, NAIROBI, Kenya, Nov 3 – Prime Minister Raila Odinga on Wednesday said the government was on track in the restoration of the Mau forest and resettlement of those evicted during its reclamation.
He told Parliament that the government was also following due process to resettle those affected and urged them to desist from politicising the issue.
"Some MPs have made it their responsibility to use Mau as the fighting shield they keep brandishing wherever they go. (They keep saying)… our people… our people… I want to tell them, these are as much my people as they are his people. They are Kenyans," he said.
He said the government had requested the Treasury to allocate Sh3 billion to the Lands Ministry to purchase land to resettle those displaced from the forest as he defended the Ministry saying it was not sitting on any money since the funds were yet to be released.
Mr Odinga also said the government was keen to ensure land being bought to resettle those affected was purchased reasonably.
"The government has identified parcels of land to resettle these people. But the funds are not yet available to purchase the pieces of land," he said.
The Premier urged MPs not to sensationalise the process after Mosop MP David Koech asked him to confirm that 38 people had died in makeshift camps after being displaced from the forest.
At the same time he assured the House that the government was keenly vetting those to be resettled to block chances of corruption and also differentiate the genuine settlers from opportunists.
Mr Odinga who was taken to task to assure the House that powerful illegal owners would not be spared, said the government would respect everyone\’s rights but would reclaim illegally owned land.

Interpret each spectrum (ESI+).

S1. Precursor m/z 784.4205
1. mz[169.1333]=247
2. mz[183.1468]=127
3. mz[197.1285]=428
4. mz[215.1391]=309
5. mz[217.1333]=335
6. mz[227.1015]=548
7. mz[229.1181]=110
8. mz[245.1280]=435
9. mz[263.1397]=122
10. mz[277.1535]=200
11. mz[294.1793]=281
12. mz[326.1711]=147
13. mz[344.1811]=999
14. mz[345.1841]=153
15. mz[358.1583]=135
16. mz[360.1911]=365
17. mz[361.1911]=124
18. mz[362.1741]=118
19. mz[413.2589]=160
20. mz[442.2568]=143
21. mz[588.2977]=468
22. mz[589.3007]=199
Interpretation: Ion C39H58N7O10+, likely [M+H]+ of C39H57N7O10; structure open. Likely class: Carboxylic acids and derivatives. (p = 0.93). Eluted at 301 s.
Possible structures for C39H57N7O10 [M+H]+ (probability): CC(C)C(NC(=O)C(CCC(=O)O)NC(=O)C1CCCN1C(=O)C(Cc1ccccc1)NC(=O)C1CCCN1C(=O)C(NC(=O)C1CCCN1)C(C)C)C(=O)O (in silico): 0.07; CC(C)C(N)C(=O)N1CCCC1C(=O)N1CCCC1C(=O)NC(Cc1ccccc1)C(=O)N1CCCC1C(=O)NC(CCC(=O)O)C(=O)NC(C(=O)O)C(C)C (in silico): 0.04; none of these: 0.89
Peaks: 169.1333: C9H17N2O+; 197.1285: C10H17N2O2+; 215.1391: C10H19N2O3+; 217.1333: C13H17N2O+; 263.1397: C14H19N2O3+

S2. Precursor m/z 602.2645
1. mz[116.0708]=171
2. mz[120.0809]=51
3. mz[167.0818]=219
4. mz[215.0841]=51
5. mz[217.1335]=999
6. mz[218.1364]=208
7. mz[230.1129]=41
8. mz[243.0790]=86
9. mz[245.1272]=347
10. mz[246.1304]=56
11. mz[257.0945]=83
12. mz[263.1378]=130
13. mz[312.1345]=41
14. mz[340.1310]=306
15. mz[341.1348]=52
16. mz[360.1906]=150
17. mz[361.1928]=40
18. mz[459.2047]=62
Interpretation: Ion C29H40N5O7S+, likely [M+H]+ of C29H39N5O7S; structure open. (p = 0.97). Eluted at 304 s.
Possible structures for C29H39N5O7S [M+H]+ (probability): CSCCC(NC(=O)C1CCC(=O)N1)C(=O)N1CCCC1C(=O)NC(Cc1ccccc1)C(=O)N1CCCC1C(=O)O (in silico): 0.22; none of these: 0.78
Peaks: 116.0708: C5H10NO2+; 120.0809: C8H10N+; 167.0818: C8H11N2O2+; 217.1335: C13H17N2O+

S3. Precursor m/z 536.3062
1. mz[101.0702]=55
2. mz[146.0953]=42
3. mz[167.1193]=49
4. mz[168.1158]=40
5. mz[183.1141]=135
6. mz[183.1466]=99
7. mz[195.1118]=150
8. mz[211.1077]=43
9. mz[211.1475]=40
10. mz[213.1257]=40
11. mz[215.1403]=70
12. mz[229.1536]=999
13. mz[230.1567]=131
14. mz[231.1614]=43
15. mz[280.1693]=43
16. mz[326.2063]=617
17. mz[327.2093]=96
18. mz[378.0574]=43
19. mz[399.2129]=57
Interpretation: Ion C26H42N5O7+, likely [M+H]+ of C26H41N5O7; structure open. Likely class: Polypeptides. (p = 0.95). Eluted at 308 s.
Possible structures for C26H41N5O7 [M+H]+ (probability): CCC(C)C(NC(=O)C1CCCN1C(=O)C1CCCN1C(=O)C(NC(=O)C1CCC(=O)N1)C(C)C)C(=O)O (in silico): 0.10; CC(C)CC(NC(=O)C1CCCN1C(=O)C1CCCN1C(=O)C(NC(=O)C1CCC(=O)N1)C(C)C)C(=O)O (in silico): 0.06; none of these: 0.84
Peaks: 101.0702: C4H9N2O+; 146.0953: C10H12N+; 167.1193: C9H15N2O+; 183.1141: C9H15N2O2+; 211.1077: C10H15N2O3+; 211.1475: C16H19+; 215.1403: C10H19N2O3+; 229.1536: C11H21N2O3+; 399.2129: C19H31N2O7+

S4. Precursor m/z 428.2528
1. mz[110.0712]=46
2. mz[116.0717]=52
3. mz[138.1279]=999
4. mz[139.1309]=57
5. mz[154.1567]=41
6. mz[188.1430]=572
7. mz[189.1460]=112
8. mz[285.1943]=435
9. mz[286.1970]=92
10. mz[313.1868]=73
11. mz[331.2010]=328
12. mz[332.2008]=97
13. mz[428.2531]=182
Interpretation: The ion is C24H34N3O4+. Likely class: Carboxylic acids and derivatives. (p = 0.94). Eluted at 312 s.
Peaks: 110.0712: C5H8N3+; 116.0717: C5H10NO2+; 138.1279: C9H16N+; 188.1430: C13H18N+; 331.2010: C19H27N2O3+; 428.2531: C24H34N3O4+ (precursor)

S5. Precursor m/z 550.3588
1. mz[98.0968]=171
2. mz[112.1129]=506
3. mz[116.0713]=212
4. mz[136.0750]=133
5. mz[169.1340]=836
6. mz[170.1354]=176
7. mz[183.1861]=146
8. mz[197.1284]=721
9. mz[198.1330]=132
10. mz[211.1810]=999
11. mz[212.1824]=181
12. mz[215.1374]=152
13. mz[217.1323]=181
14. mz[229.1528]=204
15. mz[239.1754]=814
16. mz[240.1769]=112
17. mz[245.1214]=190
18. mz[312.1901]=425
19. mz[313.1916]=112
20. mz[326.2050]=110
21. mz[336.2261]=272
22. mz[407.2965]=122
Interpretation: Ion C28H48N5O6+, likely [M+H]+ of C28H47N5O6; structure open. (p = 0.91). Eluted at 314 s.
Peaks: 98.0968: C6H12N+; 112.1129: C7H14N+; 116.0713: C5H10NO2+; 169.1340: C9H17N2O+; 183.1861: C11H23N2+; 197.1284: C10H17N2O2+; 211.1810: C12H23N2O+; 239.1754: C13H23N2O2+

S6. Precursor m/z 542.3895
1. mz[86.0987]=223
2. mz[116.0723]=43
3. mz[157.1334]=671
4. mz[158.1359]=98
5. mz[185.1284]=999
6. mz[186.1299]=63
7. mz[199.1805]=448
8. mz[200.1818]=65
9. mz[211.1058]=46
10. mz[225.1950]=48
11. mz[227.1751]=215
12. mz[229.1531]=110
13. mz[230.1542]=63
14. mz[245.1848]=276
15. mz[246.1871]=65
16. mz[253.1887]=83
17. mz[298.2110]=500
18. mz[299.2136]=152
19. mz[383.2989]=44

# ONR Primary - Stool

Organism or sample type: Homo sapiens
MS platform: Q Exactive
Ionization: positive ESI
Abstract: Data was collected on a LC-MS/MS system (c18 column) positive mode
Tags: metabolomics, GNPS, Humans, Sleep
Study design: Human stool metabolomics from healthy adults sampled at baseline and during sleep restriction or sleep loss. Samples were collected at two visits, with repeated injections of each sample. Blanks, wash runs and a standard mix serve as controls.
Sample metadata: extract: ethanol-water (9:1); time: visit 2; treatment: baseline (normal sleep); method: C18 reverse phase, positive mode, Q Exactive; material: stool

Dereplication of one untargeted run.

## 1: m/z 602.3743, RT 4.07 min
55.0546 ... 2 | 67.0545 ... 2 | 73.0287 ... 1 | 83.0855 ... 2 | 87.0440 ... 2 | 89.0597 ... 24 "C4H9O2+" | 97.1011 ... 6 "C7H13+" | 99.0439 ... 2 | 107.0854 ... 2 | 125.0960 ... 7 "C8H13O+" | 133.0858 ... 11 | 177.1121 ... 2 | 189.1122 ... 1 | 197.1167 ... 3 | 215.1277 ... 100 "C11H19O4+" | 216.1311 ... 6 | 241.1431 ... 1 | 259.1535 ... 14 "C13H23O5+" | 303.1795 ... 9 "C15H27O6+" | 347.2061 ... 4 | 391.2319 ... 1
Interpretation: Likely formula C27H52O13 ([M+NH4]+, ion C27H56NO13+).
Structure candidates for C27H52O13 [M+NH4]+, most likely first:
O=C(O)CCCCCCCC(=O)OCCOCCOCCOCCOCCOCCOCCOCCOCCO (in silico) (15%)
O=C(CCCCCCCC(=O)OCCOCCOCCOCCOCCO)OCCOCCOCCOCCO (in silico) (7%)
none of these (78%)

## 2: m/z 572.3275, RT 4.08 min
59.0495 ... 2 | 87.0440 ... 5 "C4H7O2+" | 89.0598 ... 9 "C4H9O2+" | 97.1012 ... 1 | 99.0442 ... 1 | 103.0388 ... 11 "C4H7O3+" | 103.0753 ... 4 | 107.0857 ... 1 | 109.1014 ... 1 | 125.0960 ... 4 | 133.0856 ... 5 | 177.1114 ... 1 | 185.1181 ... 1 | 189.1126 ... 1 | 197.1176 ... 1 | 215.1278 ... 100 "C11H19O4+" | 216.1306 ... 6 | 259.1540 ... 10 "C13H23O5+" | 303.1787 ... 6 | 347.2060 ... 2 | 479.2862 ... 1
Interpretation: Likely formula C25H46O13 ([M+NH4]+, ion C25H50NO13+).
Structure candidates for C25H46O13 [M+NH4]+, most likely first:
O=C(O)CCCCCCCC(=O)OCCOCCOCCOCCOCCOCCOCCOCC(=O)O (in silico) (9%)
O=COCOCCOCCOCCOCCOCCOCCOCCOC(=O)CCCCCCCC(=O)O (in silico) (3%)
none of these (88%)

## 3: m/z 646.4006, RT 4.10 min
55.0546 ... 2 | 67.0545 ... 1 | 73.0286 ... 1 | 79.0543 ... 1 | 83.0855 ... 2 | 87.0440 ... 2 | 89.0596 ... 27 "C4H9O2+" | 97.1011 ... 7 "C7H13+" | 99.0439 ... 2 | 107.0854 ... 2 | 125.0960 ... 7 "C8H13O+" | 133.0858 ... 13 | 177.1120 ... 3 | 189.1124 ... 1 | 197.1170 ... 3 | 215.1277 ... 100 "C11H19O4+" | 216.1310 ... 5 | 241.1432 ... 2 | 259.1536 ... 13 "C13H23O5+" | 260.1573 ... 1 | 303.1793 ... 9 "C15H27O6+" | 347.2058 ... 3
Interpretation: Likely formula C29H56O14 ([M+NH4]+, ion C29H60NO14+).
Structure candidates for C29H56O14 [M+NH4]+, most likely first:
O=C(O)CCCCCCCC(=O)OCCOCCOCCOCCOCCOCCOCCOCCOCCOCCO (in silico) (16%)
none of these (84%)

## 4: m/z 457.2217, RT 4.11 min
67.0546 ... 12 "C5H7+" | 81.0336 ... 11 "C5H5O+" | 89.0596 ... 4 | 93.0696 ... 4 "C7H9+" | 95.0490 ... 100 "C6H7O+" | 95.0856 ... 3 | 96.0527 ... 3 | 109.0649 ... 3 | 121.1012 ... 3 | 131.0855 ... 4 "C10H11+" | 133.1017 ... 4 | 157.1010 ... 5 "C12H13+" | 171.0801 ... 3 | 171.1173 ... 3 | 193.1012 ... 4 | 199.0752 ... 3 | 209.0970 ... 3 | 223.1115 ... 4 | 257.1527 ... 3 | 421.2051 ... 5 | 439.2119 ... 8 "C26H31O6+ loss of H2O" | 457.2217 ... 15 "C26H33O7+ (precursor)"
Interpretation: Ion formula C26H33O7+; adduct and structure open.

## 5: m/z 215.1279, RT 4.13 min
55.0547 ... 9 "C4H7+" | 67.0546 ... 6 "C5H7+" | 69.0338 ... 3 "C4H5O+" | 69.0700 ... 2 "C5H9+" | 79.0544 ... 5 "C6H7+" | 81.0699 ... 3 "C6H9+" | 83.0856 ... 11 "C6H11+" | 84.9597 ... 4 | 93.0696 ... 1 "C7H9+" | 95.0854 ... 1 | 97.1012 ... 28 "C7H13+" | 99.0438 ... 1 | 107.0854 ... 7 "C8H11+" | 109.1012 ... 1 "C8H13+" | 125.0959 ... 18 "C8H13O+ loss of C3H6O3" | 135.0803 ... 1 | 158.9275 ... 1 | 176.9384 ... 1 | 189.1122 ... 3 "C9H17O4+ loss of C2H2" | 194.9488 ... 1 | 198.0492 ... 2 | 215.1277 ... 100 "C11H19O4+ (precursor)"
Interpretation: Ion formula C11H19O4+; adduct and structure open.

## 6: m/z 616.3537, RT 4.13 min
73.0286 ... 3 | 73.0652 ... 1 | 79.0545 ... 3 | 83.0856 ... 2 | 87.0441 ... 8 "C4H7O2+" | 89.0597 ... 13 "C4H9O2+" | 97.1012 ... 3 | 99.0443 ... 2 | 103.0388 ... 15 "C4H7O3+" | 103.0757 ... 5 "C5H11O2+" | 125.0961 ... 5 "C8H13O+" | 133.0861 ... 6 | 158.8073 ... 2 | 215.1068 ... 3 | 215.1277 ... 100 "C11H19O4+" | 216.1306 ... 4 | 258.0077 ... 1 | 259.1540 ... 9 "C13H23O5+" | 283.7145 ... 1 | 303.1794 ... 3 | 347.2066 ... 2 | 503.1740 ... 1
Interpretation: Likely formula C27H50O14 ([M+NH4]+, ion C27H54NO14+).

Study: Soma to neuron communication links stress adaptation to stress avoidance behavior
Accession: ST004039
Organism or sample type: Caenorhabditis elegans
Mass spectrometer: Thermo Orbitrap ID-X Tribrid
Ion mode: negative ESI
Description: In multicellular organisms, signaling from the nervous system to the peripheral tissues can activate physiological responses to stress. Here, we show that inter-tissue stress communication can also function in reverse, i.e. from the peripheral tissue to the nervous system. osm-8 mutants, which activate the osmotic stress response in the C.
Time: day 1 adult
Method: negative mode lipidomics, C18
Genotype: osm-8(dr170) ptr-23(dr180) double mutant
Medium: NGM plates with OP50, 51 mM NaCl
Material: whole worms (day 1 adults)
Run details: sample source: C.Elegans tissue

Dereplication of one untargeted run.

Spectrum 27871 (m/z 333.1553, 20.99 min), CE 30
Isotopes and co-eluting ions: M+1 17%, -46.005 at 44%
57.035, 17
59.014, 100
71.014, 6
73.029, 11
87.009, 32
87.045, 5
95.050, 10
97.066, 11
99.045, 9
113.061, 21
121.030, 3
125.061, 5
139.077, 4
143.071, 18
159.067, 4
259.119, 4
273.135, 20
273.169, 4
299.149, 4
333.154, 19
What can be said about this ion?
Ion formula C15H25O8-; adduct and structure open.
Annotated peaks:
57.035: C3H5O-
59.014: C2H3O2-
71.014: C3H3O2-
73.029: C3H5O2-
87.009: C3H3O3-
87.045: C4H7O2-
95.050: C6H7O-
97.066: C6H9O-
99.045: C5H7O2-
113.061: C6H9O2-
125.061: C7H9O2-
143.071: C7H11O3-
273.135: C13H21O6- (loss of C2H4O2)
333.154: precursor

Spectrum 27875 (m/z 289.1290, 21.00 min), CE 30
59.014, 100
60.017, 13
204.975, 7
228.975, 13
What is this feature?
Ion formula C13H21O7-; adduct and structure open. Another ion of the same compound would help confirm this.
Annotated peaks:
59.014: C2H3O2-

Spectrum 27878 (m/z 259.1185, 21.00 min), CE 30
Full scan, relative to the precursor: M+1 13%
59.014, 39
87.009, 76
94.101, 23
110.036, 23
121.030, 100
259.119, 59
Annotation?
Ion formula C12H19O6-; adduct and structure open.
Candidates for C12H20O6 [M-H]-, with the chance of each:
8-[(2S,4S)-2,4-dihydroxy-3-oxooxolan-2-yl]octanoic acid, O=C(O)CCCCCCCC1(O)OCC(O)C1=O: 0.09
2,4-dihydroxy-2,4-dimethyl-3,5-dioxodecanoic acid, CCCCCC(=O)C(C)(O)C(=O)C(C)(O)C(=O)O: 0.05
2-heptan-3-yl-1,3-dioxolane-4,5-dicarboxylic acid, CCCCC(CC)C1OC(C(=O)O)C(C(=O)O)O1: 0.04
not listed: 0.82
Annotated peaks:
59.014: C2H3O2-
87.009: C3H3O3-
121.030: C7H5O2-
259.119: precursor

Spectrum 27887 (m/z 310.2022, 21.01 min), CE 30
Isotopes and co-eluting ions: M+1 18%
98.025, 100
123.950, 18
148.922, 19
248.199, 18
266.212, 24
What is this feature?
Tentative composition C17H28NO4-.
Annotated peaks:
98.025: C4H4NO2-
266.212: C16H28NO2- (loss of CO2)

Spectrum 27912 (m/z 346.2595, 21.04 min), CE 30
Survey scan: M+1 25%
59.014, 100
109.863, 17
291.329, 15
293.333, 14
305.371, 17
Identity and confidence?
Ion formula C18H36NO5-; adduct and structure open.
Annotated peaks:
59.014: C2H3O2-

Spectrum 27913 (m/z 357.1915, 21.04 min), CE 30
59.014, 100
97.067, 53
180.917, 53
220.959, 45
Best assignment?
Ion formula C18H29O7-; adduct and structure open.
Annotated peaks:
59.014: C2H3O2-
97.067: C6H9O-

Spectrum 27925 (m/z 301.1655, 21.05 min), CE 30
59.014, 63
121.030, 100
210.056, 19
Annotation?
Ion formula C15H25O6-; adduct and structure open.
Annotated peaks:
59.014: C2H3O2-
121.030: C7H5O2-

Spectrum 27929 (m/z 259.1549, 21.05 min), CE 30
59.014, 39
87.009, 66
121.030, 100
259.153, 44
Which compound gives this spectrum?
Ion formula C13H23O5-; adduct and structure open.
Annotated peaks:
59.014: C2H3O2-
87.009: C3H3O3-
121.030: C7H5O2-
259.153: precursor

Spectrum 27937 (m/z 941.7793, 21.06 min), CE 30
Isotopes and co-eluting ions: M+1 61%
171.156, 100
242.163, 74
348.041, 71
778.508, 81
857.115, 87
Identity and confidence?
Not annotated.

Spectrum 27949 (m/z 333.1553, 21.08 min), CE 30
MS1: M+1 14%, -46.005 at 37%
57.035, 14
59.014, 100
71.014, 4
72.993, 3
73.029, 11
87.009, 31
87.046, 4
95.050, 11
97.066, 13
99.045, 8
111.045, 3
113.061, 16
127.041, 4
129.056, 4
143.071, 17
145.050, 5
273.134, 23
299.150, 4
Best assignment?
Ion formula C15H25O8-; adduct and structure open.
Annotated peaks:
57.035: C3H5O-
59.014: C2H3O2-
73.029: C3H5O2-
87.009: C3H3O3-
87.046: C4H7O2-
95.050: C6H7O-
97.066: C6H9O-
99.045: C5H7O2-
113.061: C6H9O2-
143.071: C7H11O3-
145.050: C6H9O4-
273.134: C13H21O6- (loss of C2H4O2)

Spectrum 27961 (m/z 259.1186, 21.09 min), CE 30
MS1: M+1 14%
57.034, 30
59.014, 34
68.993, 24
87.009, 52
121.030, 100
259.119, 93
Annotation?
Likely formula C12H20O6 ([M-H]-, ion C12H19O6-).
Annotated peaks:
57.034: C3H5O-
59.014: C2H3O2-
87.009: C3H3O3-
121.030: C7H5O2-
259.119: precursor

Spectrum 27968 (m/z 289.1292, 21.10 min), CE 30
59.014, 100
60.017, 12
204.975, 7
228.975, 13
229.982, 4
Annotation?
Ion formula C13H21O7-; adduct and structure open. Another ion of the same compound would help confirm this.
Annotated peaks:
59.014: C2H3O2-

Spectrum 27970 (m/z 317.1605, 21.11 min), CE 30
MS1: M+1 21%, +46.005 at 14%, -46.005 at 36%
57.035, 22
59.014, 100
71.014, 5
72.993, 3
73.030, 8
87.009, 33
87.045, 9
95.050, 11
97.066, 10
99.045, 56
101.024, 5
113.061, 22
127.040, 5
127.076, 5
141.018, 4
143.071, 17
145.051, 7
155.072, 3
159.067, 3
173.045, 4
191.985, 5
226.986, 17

He asked MPs also not to personalise the restoration process of the country\’s main water catchment forest and clarified that the key issue should be reclaiming and protecting the forest.
Responding to Ikolomani MP Dr Bonny Khalwale who wanted to the Premier to assure the House that the government would not spare former President Daniel Moi if he owned land at the complex, he said: "I want to assure Mr Moi if he acquired land legally, nothing will happen. If not, then of course the law will take its course. We do not want to revenge or to victimize so that we can move together forward united."
Though he acknowledged there were challenges of reluctance to move and invasions of the forest, he said the government had enough capacity to achieve its goal of protecting the area.
He also called for patience saying the process was in five phases and explained that the government was now in the 3rd phase of rehabilitating the forest.
He said the government was targeting about 2,500 people from South Western Mau and about 7,800 families in the Maasai Mau forest.
However he said more money will be required to resettle families that will be displaced in the 4th and 5th phases which should be completed in 2011.